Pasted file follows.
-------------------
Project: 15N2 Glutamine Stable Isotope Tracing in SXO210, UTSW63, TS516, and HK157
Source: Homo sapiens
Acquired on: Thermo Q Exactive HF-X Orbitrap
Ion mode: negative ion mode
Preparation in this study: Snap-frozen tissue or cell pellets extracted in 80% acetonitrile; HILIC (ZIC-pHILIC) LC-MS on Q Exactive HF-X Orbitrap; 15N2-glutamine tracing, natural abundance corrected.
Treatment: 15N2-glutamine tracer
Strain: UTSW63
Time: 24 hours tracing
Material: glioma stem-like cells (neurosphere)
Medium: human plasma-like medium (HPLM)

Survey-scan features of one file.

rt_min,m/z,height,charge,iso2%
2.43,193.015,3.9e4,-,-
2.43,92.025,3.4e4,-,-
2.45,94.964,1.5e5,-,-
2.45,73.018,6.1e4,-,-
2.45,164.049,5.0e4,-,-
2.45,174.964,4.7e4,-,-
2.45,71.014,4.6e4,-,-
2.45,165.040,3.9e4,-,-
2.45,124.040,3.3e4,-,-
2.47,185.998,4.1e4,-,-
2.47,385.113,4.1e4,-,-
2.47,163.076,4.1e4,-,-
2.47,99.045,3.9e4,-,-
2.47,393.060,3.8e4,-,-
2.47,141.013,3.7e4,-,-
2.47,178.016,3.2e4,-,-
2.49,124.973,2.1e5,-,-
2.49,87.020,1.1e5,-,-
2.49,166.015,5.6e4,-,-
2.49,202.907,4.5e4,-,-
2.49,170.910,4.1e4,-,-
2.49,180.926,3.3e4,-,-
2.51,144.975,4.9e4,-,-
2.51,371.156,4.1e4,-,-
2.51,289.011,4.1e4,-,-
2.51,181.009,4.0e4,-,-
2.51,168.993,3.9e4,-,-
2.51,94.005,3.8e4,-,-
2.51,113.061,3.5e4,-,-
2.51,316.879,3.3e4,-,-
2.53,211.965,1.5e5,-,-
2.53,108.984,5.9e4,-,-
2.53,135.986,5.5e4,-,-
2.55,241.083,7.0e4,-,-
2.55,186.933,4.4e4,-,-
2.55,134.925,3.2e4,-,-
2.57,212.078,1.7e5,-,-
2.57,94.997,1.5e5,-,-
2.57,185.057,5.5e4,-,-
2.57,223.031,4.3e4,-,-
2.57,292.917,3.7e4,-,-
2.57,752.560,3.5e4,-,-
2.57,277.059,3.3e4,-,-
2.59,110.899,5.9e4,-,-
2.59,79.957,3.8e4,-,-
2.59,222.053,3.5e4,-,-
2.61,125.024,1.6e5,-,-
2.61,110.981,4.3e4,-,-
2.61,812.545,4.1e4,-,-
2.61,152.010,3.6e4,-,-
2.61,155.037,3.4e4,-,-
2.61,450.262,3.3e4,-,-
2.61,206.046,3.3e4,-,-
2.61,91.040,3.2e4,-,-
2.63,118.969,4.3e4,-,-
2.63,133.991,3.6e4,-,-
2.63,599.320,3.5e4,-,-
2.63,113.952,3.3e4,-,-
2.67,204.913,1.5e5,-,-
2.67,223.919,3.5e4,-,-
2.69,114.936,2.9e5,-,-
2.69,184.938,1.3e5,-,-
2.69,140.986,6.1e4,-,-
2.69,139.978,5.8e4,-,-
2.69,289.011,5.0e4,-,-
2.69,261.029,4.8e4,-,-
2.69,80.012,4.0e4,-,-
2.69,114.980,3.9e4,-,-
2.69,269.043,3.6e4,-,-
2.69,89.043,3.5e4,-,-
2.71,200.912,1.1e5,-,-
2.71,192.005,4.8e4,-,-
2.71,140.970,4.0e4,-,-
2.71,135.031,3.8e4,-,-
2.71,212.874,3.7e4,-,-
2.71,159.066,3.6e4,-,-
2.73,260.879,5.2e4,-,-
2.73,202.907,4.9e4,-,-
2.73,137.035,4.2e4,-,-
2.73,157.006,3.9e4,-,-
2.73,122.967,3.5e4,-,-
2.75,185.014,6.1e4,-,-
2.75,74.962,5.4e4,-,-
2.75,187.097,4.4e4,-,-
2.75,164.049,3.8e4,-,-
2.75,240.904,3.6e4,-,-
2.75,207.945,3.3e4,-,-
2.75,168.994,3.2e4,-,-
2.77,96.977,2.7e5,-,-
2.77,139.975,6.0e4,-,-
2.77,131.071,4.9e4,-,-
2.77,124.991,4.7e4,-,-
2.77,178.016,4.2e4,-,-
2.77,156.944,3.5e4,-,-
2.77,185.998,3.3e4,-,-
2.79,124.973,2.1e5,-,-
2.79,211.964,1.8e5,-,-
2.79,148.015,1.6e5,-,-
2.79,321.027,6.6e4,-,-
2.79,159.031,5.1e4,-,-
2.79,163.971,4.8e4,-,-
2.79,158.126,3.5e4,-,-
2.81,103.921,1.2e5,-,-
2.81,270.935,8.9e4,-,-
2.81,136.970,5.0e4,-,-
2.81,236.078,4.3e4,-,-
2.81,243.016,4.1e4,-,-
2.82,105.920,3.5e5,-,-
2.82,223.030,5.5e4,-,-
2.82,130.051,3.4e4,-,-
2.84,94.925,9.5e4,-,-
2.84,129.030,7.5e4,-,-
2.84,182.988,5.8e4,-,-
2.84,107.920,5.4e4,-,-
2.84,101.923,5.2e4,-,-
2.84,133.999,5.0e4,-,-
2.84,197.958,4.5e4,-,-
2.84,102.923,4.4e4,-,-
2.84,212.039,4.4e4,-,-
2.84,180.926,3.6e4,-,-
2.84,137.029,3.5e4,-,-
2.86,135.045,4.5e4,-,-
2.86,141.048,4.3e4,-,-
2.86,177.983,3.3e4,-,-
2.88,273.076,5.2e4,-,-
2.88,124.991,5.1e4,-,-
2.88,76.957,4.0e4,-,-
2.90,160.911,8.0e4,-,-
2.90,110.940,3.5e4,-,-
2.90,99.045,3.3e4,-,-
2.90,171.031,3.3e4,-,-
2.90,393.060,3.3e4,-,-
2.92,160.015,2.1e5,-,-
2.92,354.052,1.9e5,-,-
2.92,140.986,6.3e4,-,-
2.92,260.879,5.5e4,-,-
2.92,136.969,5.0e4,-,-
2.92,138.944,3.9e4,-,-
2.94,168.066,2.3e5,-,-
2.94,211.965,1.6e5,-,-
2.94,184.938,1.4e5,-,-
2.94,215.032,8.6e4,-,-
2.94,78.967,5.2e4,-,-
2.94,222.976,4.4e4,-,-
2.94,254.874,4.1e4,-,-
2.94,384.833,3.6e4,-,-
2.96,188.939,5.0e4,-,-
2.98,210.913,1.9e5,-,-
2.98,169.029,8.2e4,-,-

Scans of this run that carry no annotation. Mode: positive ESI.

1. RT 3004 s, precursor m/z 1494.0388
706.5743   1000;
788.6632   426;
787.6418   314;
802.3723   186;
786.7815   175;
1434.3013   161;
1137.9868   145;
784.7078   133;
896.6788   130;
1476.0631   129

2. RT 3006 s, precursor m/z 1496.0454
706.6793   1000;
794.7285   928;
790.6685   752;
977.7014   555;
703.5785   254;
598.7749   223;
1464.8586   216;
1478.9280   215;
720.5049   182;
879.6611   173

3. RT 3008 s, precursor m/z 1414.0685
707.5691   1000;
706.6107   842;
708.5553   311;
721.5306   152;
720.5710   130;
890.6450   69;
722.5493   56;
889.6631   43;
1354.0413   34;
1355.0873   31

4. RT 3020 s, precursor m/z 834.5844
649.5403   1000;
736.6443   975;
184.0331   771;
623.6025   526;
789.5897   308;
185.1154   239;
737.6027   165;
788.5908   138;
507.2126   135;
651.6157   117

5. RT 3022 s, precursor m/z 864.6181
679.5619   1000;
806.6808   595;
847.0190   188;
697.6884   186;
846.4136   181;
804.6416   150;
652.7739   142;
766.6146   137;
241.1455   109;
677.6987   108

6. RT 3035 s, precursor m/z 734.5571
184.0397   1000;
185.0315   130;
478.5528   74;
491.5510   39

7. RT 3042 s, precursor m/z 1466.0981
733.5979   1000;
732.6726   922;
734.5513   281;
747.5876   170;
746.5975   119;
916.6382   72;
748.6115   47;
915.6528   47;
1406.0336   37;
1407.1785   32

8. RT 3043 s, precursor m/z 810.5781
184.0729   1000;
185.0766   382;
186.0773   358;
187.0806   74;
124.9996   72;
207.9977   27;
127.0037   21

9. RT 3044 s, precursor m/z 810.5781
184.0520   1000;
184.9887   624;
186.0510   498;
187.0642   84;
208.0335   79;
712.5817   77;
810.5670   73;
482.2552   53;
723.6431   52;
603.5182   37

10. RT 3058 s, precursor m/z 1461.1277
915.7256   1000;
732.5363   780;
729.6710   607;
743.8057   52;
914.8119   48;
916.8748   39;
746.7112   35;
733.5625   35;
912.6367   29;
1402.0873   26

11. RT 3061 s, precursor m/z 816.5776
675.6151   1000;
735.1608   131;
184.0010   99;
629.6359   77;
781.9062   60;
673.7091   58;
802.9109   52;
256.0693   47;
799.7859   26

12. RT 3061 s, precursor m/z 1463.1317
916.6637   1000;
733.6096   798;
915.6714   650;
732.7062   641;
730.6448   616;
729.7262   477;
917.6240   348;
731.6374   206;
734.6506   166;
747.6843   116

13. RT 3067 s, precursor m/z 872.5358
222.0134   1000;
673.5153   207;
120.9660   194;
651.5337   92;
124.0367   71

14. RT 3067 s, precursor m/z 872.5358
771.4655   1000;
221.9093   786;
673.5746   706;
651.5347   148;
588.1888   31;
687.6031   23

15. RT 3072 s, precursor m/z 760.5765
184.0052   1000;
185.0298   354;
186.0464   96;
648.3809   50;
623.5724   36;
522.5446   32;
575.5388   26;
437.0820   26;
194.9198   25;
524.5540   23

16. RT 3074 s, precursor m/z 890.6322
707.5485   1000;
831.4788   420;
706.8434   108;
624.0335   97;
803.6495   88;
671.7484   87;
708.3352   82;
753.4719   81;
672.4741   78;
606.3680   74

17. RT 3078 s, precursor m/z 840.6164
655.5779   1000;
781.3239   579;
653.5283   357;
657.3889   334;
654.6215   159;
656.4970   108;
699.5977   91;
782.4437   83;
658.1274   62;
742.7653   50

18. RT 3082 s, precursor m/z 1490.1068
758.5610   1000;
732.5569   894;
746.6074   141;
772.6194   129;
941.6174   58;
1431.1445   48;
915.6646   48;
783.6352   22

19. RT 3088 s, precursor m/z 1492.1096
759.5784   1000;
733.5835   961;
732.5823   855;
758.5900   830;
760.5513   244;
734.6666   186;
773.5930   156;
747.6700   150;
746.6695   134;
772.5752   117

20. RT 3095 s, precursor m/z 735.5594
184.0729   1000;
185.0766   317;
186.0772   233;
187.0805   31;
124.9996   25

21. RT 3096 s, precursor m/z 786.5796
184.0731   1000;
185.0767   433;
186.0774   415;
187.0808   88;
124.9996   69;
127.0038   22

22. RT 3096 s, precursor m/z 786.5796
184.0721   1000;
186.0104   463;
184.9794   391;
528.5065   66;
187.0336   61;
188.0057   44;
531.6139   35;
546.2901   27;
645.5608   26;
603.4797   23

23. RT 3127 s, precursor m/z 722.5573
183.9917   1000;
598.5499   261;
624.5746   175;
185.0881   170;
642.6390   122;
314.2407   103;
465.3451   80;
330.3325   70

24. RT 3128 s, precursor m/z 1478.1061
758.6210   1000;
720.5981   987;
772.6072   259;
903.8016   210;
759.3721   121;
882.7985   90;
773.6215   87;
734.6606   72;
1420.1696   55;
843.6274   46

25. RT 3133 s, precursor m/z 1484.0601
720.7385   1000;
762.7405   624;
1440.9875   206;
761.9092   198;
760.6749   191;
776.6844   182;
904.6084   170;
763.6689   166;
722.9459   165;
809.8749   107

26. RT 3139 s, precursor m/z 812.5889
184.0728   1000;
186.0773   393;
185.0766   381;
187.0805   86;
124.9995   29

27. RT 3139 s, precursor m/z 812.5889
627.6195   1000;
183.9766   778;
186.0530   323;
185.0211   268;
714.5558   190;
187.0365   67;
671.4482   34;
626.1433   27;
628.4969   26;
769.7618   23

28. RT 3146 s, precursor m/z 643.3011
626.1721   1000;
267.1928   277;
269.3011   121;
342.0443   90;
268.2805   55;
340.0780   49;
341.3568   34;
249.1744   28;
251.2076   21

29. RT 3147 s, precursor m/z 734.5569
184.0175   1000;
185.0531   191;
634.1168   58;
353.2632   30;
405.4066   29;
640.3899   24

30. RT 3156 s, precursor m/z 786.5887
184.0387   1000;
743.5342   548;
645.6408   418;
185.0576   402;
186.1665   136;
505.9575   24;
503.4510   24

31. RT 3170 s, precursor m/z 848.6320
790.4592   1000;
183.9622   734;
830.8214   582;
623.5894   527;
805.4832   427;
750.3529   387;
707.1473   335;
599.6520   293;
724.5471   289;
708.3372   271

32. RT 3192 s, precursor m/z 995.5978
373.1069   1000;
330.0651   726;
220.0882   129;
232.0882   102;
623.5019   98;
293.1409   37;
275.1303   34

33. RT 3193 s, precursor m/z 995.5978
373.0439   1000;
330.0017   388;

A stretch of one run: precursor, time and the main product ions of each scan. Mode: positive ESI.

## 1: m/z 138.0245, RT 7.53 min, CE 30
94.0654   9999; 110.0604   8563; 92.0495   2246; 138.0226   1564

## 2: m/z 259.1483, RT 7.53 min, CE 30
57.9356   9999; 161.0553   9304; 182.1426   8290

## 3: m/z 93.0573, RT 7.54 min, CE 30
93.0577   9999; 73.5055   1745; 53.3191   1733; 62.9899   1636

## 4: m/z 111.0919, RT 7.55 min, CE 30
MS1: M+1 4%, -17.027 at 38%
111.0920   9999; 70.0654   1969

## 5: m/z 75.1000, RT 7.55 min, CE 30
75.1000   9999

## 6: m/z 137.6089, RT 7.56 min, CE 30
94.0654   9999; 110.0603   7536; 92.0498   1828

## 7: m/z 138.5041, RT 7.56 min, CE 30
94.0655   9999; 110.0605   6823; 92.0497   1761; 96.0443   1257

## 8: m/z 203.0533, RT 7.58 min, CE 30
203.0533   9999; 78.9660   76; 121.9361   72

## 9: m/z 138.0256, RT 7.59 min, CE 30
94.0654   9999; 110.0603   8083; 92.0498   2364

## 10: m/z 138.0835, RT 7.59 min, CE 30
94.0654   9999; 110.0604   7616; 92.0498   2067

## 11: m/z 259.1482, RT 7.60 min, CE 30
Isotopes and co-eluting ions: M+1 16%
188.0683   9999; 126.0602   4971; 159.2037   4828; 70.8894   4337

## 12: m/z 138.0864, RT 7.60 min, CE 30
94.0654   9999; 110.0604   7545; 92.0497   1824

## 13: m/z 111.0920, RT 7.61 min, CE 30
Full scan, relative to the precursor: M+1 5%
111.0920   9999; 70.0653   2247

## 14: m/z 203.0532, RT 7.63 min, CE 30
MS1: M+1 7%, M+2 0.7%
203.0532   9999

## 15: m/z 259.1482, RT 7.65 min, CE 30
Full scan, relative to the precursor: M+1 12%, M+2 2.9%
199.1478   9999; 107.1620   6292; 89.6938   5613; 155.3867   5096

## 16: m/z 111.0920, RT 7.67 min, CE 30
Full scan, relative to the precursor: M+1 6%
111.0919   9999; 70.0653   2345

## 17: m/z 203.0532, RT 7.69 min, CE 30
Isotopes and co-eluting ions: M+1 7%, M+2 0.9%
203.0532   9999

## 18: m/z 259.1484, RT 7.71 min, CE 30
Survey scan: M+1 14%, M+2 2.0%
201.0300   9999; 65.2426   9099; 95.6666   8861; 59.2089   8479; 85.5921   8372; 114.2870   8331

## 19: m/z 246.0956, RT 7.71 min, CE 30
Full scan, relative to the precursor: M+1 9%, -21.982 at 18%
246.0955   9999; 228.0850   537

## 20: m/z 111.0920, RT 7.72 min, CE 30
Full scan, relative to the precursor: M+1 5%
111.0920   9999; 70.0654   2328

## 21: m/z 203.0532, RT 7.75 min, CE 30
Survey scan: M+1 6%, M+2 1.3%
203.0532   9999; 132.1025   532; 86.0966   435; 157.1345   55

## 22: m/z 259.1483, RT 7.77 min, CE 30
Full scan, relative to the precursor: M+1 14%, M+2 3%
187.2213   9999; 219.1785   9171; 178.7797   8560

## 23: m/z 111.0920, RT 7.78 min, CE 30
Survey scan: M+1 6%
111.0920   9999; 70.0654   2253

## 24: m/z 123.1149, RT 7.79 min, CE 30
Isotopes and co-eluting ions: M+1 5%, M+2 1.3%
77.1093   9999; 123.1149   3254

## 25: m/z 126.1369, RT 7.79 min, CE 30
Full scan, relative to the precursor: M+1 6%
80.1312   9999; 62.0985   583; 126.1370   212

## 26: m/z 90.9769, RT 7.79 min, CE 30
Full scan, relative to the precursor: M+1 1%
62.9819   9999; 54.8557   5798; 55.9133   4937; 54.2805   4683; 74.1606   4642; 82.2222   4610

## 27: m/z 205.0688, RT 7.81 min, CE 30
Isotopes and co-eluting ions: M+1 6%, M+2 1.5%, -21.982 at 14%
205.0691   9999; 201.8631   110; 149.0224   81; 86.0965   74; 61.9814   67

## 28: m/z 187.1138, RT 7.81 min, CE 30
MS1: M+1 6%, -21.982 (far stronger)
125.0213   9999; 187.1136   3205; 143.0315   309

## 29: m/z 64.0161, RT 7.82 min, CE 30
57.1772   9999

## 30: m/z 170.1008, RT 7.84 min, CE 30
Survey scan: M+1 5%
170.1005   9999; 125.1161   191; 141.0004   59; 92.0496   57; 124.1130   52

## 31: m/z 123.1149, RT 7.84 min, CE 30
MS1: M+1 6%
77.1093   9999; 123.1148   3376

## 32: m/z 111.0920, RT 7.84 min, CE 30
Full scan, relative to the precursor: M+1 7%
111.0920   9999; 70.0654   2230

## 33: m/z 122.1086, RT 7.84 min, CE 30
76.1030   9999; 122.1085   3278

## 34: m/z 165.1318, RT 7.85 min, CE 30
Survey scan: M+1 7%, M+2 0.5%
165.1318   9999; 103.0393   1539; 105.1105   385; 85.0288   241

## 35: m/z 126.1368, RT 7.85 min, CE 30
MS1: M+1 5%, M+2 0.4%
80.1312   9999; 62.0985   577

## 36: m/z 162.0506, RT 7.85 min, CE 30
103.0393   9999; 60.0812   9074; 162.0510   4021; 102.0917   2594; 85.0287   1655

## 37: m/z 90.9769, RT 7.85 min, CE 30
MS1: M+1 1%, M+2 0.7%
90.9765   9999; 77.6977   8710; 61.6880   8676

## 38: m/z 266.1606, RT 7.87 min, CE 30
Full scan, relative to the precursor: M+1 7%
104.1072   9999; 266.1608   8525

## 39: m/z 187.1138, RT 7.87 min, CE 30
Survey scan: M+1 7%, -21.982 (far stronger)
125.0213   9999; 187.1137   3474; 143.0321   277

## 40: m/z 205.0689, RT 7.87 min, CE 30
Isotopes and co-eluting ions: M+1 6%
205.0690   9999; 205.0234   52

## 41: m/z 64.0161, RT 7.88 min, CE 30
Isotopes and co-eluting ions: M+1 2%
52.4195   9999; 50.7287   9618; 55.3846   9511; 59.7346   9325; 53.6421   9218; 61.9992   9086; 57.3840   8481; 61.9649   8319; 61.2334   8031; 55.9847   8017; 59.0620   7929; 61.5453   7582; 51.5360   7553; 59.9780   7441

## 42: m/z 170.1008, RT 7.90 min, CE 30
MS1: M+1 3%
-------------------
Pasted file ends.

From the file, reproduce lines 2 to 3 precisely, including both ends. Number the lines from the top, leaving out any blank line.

Source: Homo sapiens
Acquired on: Thermo Q Exactive HF-X Orbitrap